U.S. Envoy Faces Tough Test In Afghanistan The new American special envoy to Afghanistan is visiting the region this week. But the honeymoon could be a short one if Richard Holbrooke is unable to deliver on the long list of things that Afghans want done to change their country. They're especially interested in the areas of security, development and government corruption.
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U.S. Envoy Faces Tough Test In Afghanistan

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U.S. Envoy Faces Tough Test In Afghanistan

U.S. Envoy Faces Tough Test In Afghanistan

U.S. Envoy Faces Tough Test In Afghanistan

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  • <iframe src="https://www.npr.org/player/embed/100580330/100580319" width="100%" height="290" frameborder="0" scrolling="no" title="NPR embedded audio player">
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The new American special envoy to Afghanistan is visiting the region this week. But the honeymoon could be a short one if Richard Holbrooke is unable to deliver on the long list of things that Afghans want done to change their country. They're especially interested in the areas of security, development and government corruption.

MADELEINE BRAND, Host:

As we mentioned, Richard Holbrooke arrives in Kabul tomorrow. Holbrooke is a veteran diplomat, but he has had little experience with Afghanistan, and this will be his first trip. Even so many Afghans say they expect a lot from him. NPR's Soraya Sarhaddi Nelson has the story from Kabul.

U: (Foreign language spoken)

SORAYA SARHADDI NELSON: There's a lot of optimism here at the Bush bazaar, which has unofficially been renamed the Obama bazaar. Many here in this hodgepodge of stalls selling American sundries have not heard of Richard Holbrooke, but they approve of Mr. Obama appointing a special envoy to their country. It's a diplomatic post they hope carries enough clout to turn Afghanistan around.

BRAND: (Foreign language spoken)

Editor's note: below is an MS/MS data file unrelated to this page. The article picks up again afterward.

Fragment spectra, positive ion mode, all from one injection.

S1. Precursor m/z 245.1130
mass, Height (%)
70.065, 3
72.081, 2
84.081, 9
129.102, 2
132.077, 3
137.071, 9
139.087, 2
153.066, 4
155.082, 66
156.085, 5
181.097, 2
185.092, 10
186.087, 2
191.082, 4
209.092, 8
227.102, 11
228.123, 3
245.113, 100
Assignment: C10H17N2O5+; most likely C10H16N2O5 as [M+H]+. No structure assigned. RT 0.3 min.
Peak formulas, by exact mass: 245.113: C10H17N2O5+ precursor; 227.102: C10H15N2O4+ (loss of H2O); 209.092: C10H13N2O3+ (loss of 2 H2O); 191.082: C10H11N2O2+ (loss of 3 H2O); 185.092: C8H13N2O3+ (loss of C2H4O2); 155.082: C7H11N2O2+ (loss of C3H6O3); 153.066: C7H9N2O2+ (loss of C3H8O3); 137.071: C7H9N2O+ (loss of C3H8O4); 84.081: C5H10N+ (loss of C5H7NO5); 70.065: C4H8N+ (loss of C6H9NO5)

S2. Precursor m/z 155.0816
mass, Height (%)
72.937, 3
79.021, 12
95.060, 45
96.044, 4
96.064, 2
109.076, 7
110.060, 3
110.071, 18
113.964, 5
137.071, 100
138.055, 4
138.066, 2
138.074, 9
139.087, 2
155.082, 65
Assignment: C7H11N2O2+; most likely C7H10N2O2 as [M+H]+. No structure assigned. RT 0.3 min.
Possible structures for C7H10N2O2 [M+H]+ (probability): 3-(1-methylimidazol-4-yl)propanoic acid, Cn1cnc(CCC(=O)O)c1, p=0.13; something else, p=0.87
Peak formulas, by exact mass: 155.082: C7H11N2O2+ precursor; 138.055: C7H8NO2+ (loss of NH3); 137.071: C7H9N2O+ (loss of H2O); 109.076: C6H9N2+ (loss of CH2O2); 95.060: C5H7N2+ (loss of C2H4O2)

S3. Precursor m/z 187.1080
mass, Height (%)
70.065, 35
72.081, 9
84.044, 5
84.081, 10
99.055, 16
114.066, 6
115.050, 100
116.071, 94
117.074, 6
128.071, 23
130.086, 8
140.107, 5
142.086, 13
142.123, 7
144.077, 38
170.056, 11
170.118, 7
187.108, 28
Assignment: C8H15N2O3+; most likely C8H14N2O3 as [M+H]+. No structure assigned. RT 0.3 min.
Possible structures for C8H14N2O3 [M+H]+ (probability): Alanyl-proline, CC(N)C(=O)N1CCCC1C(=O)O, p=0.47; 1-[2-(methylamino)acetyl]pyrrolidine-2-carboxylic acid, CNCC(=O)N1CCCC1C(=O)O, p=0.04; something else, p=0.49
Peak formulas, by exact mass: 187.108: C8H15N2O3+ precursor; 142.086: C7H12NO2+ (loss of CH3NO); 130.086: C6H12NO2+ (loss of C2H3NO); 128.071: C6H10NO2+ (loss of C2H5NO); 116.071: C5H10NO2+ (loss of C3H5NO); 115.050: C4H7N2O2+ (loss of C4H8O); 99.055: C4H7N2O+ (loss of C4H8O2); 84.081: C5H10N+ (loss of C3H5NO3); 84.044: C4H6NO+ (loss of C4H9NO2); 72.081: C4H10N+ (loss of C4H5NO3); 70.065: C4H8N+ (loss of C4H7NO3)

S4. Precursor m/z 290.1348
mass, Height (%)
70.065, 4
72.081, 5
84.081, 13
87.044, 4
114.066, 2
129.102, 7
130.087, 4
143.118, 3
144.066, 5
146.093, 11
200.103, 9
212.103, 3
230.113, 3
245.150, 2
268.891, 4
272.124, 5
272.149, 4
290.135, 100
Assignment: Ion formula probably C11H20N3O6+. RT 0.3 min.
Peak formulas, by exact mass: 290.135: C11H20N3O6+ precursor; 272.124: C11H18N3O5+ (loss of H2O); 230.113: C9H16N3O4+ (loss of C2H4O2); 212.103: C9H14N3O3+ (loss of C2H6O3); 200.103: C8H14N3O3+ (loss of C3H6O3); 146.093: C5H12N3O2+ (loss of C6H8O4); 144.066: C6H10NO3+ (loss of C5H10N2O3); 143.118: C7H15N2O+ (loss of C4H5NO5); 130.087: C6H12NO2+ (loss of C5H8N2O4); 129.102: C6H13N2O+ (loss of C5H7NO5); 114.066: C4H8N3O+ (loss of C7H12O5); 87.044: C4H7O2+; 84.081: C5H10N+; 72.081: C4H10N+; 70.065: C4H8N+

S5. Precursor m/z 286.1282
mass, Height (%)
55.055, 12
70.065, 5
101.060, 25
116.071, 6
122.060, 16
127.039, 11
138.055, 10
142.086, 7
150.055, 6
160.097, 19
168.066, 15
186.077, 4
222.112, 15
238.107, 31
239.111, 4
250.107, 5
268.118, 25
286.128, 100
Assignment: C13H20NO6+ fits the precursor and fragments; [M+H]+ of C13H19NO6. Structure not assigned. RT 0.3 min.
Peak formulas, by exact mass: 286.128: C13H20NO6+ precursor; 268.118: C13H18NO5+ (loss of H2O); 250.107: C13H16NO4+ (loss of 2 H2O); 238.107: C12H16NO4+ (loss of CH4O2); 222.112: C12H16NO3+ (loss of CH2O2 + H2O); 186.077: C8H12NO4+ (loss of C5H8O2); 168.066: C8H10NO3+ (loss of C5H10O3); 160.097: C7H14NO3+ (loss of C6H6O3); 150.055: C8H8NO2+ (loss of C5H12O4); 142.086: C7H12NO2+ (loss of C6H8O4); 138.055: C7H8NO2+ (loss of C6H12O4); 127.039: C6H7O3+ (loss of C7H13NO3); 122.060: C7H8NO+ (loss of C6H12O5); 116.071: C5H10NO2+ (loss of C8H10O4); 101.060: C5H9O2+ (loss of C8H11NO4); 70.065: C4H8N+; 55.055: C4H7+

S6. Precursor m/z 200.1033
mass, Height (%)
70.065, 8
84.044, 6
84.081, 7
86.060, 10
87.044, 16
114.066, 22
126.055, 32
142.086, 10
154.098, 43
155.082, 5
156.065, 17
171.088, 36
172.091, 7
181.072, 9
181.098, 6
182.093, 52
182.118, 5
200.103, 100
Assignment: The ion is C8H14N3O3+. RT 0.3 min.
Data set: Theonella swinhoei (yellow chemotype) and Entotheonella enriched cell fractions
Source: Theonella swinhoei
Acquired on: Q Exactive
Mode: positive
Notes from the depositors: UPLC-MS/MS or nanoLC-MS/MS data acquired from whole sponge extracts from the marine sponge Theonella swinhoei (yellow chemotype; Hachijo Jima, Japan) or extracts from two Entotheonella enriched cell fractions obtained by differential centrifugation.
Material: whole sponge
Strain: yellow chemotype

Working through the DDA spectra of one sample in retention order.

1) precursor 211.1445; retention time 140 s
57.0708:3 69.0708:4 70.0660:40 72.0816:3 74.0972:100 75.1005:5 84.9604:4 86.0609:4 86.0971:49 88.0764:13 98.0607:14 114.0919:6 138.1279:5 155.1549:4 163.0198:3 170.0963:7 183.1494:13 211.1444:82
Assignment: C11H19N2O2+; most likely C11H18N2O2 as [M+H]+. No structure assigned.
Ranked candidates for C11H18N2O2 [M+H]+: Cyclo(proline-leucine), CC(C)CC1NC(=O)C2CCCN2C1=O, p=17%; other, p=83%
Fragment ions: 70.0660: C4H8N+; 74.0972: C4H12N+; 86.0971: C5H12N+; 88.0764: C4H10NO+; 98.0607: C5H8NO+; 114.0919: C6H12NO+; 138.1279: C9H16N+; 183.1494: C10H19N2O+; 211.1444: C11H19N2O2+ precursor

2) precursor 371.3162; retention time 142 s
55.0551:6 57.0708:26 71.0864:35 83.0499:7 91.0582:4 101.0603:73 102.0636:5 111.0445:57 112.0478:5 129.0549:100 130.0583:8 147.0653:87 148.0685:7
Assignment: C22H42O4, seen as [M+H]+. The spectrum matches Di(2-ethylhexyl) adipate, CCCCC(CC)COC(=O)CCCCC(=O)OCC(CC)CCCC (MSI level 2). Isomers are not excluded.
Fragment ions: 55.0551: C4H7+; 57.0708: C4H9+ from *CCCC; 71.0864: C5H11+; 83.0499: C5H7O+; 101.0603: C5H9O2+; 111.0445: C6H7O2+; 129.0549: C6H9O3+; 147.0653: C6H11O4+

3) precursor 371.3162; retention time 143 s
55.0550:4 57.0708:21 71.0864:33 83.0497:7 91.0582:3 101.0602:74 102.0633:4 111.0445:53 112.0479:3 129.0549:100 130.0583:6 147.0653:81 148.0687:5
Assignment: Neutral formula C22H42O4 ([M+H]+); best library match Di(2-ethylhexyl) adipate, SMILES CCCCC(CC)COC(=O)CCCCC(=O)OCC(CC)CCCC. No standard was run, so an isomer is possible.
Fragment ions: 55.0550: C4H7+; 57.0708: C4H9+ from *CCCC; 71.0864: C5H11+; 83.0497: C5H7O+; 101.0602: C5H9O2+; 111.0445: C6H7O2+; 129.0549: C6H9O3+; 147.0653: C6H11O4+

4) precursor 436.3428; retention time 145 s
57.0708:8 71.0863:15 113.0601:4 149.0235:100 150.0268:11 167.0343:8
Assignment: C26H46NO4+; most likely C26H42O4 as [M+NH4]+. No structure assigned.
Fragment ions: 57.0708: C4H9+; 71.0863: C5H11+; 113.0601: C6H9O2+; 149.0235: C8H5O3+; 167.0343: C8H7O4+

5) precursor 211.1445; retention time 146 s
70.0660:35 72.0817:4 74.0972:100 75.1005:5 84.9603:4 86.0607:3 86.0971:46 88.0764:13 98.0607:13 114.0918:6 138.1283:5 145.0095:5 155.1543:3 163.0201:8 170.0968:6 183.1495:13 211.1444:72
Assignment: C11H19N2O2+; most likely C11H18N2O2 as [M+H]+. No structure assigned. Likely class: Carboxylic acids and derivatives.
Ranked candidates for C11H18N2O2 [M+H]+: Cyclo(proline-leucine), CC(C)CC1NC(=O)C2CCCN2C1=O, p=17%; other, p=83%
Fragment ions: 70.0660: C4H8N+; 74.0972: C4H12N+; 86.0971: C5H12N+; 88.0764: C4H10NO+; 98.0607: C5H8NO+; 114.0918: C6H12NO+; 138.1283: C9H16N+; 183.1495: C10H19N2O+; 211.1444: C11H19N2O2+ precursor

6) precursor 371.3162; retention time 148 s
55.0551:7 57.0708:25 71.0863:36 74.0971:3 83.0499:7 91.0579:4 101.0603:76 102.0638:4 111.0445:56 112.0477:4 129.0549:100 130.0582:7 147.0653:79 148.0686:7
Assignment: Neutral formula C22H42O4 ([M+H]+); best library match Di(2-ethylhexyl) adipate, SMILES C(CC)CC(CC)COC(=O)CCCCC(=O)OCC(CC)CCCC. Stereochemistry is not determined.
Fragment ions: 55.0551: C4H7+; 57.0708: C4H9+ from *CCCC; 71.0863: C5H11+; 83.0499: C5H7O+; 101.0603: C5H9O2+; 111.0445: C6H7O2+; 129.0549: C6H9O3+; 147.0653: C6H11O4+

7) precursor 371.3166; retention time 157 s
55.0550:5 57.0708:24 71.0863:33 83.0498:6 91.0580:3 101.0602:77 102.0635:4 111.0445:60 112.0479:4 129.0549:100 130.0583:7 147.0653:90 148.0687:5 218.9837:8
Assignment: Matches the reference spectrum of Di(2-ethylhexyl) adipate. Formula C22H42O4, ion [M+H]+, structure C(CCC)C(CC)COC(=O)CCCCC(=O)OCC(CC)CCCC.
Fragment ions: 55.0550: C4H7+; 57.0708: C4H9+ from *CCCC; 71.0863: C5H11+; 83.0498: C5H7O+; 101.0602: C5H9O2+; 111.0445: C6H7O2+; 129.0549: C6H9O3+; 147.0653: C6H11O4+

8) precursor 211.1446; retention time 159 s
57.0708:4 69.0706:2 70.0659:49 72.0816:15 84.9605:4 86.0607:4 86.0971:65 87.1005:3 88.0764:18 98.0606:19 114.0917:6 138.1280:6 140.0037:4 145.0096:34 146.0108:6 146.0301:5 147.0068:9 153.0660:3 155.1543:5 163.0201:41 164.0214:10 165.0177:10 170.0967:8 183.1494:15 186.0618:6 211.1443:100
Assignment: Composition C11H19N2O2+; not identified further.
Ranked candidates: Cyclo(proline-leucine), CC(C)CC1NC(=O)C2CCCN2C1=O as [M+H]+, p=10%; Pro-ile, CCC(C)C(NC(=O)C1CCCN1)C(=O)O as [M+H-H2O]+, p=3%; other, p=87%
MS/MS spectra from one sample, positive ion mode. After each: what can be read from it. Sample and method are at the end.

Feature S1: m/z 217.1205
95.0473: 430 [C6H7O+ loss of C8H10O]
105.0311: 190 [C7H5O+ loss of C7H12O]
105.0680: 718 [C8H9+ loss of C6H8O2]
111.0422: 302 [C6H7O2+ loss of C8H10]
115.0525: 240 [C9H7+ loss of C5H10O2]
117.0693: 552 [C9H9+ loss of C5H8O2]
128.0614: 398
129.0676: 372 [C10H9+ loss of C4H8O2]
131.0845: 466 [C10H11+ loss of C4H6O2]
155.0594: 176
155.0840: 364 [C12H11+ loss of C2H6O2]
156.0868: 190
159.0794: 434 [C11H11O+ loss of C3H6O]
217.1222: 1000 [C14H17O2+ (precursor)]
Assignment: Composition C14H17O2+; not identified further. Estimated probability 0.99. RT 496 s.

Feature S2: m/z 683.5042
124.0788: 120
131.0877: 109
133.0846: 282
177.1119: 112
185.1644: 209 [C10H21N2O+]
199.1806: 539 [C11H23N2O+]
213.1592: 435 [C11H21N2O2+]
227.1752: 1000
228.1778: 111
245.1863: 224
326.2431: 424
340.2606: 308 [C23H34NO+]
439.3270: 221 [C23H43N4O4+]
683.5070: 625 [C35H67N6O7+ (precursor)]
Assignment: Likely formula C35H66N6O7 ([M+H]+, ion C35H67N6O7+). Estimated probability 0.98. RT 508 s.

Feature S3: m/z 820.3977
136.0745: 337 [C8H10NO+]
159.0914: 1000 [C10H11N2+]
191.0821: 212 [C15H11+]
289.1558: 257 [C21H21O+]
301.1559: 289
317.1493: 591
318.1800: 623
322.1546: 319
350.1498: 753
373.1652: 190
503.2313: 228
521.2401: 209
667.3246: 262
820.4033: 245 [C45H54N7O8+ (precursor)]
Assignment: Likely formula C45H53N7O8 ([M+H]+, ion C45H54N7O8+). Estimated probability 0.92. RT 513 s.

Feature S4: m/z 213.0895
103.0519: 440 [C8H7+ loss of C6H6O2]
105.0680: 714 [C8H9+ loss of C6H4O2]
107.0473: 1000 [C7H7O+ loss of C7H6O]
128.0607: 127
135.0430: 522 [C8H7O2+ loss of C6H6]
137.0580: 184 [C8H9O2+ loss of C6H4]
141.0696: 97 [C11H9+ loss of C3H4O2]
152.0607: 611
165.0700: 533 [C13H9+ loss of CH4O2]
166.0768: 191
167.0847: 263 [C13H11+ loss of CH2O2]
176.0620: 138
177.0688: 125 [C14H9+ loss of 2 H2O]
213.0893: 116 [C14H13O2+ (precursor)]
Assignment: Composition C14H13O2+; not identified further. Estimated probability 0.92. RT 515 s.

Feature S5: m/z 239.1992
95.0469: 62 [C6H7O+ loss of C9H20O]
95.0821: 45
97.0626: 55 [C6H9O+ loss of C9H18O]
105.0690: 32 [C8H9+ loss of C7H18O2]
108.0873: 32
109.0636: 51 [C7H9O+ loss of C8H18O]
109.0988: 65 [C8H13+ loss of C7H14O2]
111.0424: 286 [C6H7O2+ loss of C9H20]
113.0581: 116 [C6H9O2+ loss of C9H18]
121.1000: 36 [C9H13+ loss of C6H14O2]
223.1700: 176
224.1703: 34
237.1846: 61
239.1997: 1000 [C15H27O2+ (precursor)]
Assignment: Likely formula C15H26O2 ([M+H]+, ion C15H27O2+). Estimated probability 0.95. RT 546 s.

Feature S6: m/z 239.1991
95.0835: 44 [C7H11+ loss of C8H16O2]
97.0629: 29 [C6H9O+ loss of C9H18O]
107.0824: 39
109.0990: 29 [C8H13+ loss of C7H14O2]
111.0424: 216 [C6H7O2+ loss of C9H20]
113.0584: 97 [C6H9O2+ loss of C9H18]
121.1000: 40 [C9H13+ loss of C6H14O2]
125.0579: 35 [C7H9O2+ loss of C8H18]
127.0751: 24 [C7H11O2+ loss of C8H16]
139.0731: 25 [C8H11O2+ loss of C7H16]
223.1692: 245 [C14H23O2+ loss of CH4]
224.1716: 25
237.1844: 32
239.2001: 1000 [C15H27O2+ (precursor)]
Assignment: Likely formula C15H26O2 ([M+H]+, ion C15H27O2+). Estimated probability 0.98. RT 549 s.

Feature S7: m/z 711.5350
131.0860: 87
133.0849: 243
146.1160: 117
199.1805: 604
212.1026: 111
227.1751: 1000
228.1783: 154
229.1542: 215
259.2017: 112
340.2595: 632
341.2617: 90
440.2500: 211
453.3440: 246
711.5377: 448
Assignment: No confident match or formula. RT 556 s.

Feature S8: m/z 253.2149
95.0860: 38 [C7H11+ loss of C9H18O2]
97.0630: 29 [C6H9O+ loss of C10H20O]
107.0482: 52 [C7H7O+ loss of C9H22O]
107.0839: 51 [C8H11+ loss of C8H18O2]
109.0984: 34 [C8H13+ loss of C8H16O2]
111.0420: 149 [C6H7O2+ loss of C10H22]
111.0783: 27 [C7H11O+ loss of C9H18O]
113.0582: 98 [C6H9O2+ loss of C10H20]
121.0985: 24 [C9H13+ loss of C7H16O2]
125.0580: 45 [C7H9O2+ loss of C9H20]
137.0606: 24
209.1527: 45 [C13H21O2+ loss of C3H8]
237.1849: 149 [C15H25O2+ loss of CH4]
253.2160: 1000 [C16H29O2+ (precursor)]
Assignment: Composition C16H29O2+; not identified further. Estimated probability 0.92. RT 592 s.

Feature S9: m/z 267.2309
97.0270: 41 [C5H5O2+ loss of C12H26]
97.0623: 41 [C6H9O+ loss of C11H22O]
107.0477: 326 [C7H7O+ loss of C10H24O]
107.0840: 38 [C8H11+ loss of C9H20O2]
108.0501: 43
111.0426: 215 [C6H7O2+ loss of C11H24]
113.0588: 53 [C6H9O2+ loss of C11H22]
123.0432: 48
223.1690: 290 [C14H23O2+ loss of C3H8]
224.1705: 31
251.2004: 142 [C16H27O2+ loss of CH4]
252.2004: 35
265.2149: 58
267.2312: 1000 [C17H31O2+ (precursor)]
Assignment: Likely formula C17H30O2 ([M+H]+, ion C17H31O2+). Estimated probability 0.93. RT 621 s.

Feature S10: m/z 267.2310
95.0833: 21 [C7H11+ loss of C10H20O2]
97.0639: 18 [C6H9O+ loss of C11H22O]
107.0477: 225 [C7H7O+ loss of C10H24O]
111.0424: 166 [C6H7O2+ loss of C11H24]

SARHADDI NELSON: Afghan politicians familiar with Holbrooke's reputation share their constituents' optimism. They see him as a no nonsense guy with experience at calming ethnic tensions, like his brokering a deal that ended the Bosnian conflict 14 years ago.

BRAND: I think this is the great appointment that we had since seven years.

SARHADDI NELSON: Shukria Baraksai is a lawmaker representing Kabul in Afghanistan's Lower House.

BRAND: I'm sure he can solve part of problems. It's very optimistic to say all, but we will be happy if 20 percent problem will be getting solved. I think that will be a great achievement for United States and for Afghans, too.

SARHADDI NELSON: In order to speed up progress here, the strategy has garnered support but little action. Paula Cantor heads the Afghanistan Research and Evaluation Unit, a think tank in Kabul.

BRAND: That straight talking approach that Holbrooke is known for could be useful here in shaking up actors from the international community to the government, which, while not necessarily complacent at the moment, I think might be somewhat spinning wheels trying to find a new course.

SARHADDI NELSON: Mohammad Ichbul-Safi(ph) is a lawmaker from Kapisa Province.

BRAND: (Through translator) In the past, when the Americans didn't listen, they failed here, like when we told them that they needed to fight the terrorists in Pakistan. If the new administration doesn't listen, it will fail like the previous one.

SARHADDI NELSON: Safi adds the warm reception Holbrooke is getting now could quickly turn cold. Afghan patience has worn thin, he says, especially in this time of insecurity and economic hardship. He and others here estimate the new envoy will have less than a year to prove to Afghans that the new U.S. administration can deliver. Soraya Sarhaddi Nelson, NPR News, Kabul.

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